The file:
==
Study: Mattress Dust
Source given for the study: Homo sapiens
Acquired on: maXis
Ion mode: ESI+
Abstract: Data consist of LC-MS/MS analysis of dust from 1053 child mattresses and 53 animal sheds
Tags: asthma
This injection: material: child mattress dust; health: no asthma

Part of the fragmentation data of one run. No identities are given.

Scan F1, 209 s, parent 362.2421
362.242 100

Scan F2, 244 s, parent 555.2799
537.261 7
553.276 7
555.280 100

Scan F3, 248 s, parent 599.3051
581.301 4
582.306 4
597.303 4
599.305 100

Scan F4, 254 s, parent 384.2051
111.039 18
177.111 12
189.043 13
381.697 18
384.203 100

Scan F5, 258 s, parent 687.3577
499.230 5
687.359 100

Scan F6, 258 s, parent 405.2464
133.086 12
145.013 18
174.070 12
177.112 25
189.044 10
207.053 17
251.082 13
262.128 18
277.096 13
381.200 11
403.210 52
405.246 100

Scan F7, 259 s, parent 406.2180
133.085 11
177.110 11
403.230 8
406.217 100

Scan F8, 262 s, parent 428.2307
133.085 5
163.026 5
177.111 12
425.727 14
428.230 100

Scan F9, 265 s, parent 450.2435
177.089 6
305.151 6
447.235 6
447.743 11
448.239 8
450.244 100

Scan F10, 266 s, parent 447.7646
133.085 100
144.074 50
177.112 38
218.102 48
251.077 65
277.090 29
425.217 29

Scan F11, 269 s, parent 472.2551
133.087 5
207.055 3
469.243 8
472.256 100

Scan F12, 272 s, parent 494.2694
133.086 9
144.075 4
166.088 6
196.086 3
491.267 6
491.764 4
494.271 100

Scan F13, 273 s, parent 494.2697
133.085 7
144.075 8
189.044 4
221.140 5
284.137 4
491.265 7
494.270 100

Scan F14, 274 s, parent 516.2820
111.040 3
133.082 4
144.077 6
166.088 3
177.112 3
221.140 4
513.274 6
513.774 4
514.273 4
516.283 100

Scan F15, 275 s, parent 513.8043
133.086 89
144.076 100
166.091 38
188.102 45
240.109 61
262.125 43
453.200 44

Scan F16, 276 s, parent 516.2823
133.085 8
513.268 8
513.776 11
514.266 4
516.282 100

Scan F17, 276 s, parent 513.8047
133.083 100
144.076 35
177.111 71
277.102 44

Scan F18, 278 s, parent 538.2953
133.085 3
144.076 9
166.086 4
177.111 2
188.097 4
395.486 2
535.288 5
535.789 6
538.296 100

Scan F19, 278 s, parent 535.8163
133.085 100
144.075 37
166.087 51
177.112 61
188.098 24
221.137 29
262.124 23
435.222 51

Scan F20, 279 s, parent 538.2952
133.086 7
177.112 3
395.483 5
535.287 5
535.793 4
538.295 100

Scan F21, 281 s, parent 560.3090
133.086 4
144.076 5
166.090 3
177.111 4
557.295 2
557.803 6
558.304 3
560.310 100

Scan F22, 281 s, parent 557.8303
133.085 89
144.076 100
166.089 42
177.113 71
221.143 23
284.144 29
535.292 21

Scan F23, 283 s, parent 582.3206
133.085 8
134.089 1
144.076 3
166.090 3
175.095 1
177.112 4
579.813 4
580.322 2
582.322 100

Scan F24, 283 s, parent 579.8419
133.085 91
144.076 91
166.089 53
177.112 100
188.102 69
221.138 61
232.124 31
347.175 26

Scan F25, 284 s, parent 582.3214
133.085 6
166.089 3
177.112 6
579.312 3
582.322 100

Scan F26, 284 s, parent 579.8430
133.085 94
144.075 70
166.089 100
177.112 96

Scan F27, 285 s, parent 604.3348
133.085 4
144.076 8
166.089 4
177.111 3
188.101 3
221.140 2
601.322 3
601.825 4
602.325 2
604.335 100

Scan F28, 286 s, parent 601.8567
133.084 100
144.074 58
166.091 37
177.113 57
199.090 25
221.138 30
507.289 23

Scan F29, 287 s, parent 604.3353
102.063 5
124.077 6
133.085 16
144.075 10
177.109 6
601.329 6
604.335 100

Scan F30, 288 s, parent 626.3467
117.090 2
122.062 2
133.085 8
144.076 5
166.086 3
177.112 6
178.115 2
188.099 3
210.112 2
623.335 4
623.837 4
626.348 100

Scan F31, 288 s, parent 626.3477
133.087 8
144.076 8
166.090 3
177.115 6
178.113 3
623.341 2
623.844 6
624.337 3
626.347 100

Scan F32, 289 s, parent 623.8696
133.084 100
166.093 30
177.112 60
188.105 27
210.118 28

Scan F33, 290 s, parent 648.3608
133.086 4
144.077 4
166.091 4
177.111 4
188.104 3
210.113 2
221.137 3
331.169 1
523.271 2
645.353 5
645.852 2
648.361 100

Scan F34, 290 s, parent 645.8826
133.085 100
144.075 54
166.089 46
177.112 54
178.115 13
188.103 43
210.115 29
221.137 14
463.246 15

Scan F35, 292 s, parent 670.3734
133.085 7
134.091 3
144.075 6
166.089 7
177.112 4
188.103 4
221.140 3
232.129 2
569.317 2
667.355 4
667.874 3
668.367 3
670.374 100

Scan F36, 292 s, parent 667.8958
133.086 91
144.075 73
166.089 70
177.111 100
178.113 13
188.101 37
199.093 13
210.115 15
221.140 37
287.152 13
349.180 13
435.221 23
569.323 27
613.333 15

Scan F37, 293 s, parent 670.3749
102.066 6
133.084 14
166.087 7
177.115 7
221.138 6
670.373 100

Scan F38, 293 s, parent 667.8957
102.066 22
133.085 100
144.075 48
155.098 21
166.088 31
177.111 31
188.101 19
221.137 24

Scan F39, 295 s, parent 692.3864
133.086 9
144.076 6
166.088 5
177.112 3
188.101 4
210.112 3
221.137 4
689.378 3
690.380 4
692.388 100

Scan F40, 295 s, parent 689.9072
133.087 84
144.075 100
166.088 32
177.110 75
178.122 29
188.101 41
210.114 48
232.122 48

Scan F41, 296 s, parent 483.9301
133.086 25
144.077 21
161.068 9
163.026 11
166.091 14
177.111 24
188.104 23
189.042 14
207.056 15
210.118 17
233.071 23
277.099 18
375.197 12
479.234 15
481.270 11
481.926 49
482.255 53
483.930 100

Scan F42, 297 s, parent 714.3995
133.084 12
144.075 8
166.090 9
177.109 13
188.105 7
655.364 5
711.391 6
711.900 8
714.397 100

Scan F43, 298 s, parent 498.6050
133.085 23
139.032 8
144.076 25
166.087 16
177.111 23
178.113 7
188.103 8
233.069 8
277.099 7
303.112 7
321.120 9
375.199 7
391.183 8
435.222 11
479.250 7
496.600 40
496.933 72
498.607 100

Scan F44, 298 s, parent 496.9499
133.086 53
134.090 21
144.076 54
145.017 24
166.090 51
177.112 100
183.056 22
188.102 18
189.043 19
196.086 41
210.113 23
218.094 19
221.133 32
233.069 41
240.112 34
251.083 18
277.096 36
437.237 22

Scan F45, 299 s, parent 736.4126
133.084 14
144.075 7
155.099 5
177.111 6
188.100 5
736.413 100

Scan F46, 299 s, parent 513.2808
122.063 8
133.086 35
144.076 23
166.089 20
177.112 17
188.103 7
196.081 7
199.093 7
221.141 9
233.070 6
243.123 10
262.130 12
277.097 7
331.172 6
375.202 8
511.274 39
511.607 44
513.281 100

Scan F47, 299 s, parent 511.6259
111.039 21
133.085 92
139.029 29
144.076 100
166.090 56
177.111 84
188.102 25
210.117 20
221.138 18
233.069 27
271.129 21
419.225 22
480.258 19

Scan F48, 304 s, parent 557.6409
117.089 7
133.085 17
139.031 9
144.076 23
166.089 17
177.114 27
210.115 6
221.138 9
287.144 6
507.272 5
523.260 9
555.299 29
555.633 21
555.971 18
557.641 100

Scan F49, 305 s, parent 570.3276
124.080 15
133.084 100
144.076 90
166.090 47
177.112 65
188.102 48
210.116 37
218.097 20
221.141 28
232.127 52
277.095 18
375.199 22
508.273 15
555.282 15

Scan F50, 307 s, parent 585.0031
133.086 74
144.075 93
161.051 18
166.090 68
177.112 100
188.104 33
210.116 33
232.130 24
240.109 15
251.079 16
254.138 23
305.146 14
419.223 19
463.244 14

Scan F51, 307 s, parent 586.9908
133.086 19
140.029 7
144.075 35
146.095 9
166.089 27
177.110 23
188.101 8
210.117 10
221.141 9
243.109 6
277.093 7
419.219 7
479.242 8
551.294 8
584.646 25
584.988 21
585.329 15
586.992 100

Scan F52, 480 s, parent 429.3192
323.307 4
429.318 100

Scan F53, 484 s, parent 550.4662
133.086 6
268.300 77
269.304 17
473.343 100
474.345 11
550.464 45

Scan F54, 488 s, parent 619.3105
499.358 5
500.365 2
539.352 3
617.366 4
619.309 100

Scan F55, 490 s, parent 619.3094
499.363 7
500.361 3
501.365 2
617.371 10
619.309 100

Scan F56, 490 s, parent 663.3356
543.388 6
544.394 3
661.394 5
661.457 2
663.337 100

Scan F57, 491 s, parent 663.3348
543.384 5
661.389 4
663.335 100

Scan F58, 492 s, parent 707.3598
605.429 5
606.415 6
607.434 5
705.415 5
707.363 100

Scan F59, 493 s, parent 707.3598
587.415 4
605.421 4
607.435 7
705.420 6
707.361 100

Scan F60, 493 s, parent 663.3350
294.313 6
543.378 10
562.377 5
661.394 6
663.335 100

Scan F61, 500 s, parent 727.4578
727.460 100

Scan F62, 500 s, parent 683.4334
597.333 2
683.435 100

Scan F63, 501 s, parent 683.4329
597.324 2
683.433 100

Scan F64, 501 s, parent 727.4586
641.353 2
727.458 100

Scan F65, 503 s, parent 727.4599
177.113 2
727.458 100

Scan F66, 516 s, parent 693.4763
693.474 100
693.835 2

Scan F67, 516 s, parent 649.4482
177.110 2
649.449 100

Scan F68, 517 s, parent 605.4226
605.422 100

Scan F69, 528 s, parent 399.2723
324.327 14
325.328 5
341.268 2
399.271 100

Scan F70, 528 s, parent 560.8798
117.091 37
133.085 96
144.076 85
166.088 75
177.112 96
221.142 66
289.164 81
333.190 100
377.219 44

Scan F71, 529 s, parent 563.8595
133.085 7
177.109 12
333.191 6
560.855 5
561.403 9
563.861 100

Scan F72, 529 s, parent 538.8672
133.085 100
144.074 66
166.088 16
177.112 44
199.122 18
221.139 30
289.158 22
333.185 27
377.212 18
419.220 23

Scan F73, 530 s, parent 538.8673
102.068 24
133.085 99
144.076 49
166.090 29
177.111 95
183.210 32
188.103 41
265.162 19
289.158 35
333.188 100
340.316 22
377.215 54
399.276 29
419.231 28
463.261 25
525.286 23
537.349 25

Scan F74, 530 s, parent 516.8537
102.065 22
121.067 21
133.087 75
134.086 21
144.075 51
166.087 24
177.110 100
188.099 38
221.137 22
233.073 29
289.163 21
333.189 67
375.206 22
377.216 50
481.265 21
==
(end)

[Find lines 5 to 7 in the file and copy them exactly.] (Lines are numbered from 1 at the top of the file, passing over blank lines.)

Abstract: Data consist of LC-MS/MS analysis of dust from 1053 child mattresses and 53 animal sheds
Tags: asthma
This injection: material: child mattress dust; health: no asthma